Seven of the 10 volunteers were female. Average age of the group was 28±2 years; average weight, 67.4±52kg; height, 170±2cm. According to the randomization protocol, six volunteers used PYR prior to the first test, placebo prior to the second, and an inverse sequence in the other four.

There was a greater number of adverse effects following 45mg of PYR compared to placebo (P=0.041). No subject was excluded due to these adverse; on no occasion was drug treatment of these effects required. Following PYR, 4 volunteers had the following four symptoms, all of mild intensity: sialorrhea (three), abdominal pain and diarrhea (one of the three who had sialorrhea), and epigastric pain (one).

PYR did not interfere with the time of maximal exercise duration in the ramp protocol, which was as follows PYR: 10.4±0.5min; placebo: 10.8±0.6min; (P=0.36). Similarly, PYR did not interfere with the absolute values of ventilation threshold (PYR: 24.3±2.6ml/kg/min; placebo: 25.7±2.7; (P=0.19). Relative to percent maximal oxygen consumption, the ventilation threshold following PYR was 65.9±1.6%, and after placebo, 66.0±1.9% (P=0.48).

Compared with the postplacebo effect, following PYR, heart rate at rest was reduced (pre-PYR: 70±2bpm, postPYR 59±2bpm; (P=0.004); preplacebo: 68±3bpm; postplacebo: 68±3; (P=0.38) (Figure 1), without interference in the PR interval: pre-PYR: 140.6±7.0ms; postPYR: 140.7±6.9ms; (P=0.86).

 

 

During effort, a significant reduction in heart rate relative to placebo occurred at 20% (p=0.02); at 40% (p=0.03); at 80% (p=0.05), and at 100% (p=0.02) (Figure 2).

 

 

PYR did not interfere with systolic blood pressure, (at rest - pre-PYR: 110±4mmHg, postPYR: 106±4mmHg; P=0.90), or diastolic blood pressure (at rest - pre-PYR: 65±2mmHg, post–PYR: 65±2mmHg; p=0.38).

Statistics of the metabolic data of cardiopulmonary exercise stress tests did not show an effect of 45mg of pyridostigmine: respiratory maximal ratio – postPYR: 1.09±0.02, postplacebo: 1.13±0.02 (P=0.40); oxygen pulse at maximal effort (in mlO2.kg-1.min-1).bpm -1 - postPYR: 14.4±1.4; postplacebo: 14.4±1.6 (P=0.93). Ventilation/minute at maximal effort – postPYR: 68.1±6.6/L.min-1; postplacebo: 74.6±7,6L.min-1 (P=0.36); production of CO2 at maximal effort - postPYR: 2.85±0.31/L.min-1; postplacebo: 3.25±0.31L.min-1 (p=0.22). No differences relative to oxygen consumption, in mL.kg-1.min-1, measured at 20% - postPYR: 12.9±1.3, postplacebo:12.5±1.9; at 40% - postPYR: 19.0±2.8, postplacebo: 19.4±3.1; at 60% - postPYR: 26.0±3.9, postplacebo: 26.3±4.0; at 80% - postPYR: 32.8±4.2, postplacebo: 33.2±4.2 and at 100% of maximal effort - postPYR: 37.4±4.0, postplacebo: 38.9±4.3 (P=0.74) were observed (Figure 3).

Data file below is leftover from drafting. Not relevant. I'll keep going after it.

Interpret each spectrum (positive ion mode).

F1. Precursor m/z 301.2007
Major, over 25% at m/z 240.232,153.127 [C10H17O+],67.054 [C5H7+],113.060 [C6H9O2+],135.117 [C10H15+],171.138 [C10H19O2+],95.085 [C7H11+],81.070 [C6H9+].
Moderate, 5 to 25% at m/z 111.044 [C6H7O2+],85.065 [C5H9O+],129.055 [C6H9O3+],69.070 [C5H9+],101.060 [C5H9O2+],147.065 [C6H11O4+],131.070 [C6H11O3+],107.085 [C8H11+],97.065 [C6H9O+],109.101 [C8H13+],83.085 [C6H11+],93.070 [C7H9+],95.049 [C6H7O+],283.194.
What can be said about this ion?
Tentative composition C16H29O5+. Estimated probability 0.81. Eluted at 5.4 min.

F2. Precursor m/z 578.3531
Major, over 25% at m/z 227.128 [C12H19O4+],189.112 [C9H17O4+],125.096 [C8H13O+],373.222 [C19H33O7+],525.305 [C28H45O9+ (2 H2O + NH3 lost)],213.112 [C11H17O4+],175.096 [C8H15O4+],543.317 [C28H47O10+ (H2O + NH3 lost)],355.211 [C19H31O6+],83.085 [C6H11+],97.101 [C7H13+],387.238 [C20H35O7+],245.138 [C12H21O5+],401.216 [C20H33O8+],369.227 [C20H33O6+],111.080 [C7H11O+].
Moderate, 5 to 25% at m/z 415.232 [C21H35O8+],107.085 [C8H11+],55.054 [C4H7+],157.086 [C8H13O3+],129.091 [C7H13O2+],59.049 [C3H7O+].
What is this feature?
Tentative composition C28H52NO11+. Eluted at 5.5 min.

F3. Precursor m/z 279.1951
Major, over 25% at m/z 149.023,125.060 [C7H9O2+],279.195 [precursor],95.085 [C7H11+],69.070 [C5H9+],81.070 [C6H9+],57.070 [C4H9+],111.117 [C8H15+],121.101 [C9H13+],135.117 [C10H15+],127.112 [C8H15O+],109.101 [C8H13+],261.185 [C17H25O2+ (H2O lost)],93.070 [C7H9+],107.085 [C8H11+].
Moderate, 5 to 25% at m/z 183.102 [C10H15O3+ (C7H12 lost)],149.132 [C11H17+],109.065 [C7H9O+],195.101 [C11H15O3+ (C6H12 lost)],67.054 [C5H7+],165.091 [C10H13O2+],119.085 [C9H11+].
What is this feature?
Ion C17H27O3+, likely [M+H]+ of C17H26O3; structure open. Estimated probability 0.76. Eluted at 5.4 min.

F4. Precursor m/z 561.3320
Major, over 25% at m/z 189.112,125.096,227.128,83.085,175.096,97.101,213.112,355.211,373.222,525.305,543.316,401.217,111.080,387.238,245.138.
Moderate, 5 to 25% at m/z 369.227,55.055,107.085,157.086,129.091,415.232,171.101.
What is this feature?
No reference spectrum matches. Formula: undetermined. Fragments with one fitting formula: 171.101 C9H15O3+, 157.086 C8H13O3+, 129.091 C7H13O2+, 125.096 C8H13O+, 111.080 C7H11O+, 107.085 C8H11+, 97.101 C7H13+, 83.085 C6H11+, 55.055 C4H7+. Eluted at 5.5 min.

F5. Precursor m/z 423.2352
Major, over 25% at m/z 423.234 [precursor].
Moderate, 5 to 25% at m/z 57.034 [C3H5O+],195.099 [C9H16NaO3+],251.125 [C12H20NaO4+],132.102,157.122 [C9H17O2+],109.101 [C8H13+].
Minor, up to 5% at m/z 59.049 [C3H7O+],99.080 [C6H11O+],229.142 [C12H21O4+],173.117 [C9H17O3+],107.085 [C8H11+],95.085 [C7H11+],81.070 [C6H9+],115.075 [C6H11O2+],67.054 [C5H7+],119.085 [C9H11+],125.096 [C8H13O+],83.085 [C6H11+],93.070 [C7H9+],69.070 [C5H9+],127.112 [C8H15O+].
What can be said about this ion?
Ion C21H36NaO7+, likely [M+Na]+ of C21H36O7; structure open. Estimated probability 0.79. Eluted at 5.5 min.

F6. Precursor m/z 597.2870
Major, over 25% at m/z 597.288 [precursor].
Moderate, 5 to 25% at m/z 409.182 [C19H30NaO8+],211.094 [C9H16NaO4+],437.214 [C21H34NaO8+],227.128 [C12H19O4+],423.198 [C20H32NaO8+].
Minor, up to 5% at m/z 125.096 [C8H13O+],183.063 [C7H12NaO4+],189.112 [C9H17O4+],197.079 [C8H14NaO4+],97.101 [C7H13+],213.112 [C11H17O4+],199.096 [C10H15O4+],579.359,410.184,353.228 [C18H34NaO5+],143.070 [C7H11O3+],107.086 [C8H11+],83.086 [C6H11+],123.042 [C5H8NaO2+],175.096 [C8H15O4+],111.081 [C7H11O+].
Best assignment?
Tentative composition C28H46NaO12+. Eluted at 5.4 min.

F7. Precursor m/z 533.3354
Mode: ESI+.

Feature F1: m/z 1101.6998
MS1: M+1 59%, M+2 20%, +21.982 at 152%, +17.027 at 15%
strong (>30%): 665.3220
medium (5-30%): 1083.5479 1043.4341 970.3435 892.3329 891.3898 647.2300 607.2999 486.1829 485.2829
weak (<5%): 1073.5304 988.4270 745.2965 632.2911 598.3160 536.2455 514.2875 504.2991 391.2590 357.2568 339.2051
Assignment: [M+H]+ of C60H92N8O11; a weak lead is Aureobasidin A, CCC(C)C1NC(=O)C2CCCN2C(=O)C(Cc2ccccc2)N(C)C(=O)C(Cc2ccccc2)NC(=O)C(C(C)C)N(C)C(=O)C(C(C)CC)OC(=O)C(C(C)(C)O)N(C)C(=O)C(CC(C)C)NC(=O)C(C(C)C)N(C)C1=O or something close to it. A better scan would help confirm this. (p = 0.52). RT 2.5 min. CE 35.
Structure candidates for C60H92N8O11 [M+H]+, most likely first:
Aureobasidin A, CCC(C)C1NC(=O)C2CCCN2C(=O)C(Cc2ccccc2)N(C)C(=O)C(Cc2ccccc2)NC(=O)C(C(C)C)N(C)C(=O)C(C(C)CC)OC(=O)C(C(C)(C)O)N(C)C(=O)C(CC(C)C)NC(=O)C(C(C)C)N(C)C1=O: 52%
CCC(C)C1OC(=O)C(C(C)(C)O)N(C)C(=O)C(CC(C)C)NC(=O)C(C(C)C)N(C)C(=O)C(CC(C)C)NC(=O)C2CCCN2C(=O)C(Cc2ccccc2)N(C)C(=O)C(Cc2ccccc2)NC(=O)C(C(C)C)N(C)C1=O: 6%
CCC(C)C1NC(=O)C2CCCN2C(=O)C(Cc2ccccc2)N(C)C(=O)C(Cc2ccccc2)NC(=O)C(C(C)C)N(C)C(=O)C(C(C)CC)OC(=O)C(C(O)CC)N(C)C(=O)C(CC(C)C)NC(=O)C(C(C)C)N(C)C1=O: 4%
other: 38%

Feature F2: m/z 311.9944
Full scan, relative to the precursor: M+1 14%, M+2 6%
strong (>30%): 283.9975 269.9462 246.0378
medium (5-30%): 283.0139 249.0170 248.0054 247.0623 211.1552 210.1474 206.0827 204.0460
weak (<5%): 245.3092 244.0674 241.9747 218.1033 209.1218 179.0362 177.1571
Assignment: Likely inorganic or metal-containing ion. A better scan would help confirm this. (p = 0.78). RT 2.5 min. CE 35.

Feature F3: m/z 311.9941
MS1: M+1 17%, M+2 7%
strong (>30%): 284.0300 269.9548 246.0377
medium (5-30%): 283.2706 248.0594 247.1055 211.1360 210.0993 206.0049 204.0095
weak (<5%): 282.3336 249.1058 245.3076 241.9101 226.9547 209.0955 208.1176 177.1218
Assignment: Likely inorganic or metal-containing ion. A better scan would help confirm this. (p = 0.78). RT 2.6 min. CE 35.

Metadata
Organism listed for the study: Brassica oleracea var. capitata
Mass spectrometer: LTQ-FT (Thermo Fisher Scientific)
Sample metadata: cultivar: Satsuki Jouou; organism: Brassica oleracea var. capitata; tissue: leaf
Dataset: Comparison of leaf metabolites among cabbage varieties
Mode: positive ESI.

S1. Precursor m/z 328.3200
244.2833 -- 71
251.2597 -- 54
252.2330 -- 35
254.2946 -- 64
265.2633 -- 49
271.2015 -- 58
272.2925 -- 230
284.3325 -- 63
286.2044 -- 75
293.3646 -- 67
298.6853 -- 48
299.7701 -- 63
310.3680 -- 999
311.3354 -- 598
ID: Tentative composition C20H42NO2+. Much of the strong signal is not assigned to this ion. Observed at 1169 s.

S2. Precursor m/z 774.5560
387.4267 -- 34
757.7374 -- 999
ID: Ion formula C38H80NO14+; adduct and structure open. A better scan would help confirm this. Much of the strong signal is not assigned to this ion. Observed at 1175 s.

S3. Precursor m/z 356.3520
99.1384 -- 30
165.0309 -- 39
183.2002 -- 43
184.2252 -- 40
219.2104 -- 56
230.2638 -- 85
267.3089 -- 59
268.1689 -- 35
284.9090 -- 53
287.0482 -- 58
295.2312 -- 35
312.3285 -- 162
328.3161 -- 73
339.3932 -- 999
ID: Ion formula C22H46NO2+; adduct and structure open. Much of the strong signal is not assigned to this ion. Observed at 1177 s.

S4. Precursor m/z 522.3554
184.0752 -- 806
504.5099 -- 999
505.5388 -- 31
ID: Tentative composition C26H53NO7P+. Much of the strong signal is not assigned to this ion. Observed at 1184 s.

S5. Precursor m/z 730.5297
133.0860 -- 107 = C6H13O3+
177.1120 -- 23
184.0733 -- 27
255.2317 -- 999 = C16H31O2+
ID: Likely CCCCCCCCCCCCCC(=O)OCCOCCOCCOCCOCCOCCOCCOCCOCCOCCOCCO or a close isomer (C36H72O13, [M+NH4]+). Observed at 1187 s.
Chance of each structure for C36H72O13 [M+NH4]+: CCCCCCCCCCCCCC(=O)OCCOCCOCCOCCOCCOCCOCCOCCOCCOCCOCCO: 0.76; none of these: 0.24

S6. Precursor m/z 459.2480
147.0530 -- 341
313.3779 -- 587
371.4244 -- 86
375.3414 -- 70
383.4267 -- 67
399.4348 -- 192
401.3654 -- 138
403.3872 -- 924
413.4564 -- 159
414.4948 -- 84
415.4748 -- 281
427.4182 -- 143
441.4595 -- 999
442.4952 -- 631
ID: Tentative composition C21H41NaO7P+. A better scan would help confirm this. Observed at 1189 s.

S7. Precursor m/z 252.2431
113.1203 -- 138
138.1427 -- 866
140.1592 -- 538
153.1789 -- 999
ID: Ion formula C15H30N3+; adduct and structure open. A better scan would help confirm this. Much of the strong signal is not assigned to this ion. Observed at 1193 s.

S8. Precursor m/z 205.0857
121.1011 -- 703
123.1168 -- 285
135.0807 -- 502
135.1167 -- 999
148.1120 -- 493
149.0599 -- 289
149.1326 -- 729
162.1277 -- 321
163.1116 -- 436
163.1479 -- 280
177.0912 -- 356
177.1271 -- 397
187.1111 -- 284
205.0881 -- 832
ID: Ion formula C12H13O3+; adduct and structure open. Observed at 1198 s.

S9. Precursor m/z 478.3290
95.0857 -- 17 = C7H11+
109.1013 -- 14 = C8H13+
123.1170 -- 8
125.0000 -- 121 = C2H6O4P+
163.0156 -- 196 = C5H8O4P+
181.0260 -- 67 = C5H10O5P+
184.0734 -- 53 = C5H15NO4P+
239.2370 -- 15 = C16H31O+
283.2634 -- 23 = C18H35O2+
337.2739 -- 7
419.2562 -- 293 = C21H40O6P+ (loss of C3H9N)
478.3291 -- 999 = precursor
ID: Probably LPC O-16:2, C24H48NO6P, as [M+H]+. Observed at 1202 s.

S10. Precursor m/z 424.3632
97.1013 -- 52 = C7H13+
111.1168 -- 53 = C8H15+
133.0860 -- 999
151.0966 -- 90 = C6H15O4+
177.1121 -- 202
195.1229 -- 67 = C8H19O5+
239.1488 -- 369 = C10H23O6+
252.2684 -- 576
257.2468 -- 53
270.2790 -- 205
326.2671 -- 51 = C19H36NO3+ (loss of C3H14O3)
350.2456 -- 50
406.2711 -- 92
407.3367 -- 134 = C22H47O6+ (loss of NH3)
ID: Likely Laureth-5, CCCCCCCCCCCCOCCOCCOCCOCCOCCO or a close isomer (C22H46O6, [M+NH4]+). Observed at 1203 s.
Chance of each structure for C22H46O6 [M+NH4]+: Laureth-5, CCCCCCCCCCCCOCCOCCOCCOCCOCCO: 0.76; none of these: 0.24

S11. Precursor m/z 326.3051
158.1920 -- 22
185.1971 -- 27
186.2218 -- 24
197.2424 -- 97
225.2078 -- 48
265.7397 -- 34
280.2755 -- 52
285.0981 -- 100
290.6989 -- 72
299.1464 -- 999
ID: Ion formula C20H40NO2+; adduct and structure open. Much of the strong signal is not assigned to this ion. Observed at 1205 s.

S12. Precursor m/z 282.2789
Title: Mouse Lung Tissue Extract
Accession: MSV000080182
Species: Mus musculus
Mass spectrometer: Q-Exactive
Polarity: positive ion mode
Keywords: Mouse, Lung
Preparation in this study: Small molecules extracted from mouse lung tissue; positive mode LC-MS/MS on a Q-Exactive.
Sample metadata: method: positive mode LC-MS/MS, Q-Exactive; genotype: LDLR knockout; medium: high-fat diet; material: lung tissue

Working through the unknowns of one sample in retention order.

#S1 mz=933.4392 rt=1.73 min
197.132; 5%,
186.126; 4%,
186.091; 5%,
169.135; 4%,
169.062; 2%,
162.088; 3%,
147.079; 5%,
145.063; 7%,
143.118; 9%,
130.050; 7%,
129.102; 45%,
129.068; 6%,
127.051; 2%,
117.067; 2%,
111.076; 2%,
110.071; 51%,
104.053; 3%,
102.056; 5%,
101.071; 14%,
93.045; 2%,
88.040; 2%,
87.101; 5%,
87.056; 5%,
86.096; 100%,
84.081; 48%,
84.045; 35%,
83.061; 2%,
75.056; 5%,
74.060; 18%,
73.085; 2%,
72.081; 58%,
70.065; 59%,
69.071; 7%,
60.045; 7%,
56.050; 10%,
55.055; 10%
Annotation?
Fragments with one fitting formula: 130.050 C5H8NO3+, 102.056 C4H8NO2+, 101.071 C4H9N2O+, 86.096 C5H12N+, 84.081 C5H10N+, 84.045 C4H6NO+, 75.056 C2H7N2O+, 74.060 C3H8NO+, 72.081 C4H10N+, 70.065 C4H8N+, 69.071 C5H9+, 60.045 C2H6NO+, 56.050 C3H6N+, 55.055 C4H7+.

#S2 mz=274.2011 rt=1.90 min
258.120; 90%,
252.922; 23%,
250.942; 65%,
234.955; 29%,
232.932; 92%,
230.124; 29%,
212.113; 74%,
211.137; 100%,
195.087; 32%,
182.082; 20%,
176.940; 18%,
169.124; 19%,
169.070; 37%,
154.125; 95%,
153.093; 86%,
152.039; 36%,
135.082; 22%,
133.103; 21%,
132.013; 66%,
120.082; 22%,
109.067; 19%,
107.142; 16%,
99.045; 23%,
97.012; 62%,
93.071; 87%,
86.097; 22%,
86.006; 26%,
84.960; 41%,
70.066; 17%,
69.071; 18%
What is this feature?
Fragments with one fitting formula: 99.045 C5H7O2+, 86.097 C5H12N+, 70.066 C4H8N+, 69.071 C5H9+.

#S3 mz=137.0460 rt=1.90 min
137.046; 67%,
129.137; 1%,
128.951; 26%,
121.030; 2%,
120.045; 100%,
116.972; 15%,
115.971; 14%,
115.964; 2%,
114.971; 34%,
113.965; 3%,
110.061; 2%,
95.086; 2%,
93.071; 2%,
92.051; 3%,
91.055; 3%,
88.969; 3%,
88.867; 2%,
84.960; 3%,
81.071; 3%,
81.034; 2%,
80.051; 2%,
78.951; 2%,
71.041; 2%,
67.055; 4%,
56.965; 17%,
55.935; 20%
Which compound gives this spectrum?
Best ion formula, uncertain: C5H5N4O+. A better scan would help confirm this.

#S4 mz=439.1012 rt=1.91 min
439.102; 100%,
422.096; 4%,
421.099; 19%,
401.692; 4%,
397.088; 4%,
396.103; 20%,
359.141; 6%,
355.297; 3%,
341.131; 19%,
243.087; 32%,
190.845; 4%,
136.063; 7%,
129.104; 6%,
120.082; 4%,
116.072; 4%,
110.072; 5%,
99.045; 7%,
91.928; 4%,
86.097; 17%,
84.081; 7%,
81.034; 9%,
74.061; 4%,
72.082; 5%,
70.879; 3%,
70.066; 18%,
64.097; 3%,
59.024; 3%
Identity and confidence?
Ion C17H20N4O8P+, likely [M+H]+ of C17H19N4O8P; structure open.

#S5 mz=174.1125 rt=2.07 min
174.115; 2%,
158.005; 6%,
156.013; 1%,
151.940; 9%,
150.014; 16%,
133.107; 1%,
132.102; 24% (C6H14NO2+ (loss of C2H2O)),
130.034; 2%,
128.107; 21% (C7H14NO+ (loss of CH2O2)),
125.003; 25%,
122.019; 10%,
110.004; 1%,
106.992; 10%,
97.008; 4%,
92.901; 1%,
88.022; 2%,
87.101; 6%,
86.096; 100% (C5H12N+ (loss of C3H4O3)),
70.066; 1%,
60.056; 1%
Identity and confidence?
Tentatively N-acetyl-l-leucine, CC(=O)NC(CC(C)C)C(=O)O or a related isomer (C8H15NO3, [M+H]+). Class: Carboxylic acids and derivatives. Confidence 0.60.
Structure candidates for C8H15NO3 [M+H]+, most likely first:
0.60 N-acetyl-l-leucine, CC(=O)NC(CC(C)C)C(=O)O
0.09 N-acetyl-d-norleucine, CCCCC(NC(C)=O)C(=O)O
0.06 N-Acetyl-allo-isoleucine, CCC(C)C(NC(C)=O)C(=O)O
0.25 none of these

Discussion

The most relevant observation of our study was the demonstration that pyridostigmine, at an oral dose of 45mg, reduced heart rate not only at rest, but also during stress, when there is a progressive increase in sympathetic autonomic activity. Others 14-16,19,20 using a dose of 30mg of PYR had already observed the reduction in heart rate at rest shown in this study.

Few studies of the effects of PYR during exercise are available. Arad et al. 21, studied eight hypertensive individuals on beta-blocker treatment, who underwent exercise stress on the ergometer, without analysis of expired gases, following the ingestion of 30mg of PYR. No reduction in heart rate was observed. Stephenson and Kolka 19, on the other hand, following the administration of 30mg of PYR, observed an average reduction in heart rate of 9 beats per min in five individuals who had previously undergone a 30-min period of ergometer exercise, at an intensity of 55% of peak VO2. Heart rate was measured at the 25th minute of exercise. Our observation of an average reduction in heart rate of 8bpm at 40% of peak effort, using 45mg of PYR parallels the results of Stephenson and Kolka 19. The divergence between our results on heart rate, and those of Arad et al. 21 may be attributed to the concomitant use of a cardiodepressor agent by these authors.

A 15% to 40% reduction in serum cholinesterase activity was obtained in previous studies using 30mg of PYR 15,22. The presently observed reduction of heart rate following PYR administration indicates that the volunteers were indeed under acetylcholinesterase blockade.